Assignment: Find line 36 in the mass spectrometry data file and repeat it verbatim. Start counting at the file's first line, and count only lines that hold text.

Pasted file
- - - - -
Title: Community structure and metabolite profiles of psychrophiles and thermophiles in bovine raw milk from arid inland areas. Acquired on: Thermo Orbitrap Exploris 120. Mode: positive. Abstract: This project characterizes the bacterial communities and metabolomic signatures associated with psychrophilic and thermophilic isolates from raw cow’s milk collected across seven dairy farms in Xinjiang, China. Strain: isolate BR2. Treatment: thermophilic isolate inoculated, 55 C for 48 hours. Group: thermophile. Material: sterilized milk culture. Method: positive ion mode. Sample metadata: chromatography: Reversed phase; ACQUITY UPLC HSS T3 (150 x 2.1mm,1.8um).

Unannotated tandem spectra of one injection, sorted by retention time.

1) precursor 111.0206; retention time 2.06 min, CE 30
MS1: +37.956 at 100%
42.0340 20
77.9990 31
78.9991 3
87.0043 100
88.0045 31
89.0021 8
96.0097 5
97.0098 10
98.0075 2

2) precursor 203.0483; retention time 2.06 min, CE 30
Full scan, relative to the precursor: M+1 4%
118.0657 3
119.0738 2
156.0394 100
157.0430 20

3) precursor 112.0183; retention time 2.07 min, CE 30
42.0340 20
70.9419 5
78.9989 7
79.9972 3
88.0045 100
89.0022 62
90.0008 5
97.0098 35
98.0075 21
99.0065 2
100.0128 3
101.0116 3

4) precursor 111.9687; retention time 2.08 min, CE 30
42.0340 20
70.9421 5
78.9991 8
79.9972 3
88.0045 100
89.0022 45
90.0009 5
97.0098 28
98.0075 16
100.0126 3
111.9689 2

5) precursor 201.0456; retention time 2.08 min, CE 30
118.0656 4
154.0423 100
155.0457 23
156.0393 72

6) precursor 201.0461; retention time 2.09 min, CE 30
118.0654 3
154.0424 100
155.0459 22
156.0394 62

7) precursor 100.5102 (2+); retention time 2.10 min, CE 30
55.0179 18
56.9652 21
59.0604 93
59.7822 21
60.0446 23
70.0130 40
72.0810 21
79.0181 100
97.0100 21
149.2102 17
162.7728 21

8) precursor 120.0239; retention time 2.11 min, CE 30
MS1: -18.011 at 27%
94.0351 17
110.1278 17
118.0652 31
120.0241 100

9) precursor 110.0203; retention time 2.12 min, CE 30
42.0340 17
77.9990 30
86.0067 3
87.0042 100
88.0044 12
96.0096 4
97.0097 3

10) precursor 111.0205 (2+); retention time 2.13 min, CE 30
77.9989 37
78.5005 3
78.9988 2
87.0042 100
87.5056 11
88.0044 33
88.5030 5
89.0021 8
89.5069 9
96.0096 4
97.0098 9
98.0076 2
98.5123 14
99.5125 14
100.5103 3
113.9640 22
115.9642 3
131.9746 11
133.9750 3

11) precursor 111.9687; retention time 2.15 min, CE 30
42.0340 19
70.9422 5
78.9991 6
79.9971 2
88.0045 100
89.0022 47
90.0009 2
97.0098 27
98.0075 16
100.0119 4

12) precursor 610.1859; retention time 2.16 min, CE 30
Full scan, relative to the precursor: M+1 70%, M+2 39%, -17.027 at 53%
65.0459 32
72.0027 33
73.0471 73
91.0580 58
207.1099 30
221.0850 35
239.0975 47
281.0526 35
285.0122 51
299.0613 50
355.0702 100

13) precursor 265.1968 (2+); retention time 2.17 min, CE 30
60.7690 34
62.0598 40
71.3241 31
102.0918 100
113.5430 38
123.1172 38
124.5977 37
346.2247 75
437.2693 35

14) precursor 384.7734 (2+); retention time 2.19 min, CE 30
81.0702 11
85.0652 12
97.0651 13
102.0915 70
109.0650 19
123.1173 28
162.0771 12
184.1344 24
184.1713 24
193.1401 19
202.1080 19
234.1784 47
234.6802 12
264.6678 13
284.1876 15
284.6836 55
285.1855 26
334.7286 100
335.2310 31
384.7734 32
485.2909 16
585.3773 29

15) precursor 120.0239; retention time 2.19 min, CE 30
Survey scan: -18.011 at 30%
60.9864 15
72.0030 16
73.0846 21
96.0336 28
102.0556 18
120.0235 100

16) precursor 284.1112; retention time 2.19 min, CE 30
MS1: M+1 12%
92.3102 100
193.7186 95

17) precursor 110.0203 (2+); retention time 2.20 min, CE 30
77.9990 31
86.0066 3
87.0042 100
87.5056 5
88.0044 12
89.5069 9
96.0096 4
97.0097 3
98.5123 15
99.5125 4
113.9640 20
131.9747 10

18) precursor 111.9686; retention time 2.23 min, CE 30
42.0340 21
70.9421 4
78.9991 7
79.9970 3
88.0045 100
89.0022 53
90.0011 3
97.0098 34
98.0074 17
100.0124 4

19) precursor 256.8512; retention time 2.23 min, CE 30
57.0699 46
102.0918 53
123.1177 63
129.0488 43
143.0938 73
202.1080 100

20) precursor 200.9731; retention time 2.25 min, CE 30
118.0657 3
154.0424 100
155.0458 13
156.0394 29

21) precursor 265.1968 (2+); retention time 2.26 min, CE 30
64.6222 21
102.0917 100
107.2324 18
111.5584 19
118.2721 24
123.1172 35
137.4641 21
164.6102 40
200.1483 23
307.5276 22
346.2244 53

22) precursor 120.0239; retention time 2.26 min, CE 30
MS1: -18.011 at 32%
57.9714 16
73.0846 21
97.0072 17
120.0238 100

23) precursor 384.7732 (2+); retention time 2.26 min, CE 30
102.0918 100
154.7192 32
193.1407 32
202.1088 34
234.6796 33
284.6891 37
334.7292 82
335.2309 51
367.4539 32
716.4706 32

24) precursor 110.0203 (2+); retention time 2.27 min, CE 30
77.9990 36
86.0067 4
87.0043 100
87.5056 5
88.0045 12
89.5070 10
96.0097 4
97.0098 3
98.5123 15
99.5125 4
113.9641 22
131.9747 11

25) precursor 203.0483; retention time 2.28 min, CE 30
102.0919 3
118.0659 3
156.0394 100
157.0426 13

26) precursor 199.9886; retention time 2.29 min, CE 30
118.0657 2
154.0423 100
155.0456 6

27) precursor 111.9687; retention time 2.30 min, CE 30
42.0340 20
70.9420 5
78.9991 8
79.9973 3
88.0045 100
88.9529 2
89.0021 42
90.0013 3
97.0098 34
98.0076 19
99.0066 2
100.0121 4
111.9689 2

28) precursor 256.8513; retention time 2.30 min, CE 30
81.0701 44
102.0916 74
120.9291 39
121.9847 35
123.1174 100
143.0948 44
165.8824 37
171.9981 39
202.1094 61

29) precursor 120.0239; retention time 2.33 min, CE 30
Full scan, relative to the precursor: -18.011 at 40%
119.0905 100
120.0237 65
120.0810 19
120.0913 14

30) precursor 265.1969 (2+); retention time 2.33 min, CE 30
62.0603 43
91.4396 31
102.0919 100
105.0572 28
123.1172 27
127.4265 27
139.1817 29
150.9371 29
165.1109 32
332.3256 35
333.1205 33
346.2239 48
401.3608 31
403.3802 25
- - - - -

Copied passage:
78.9991 8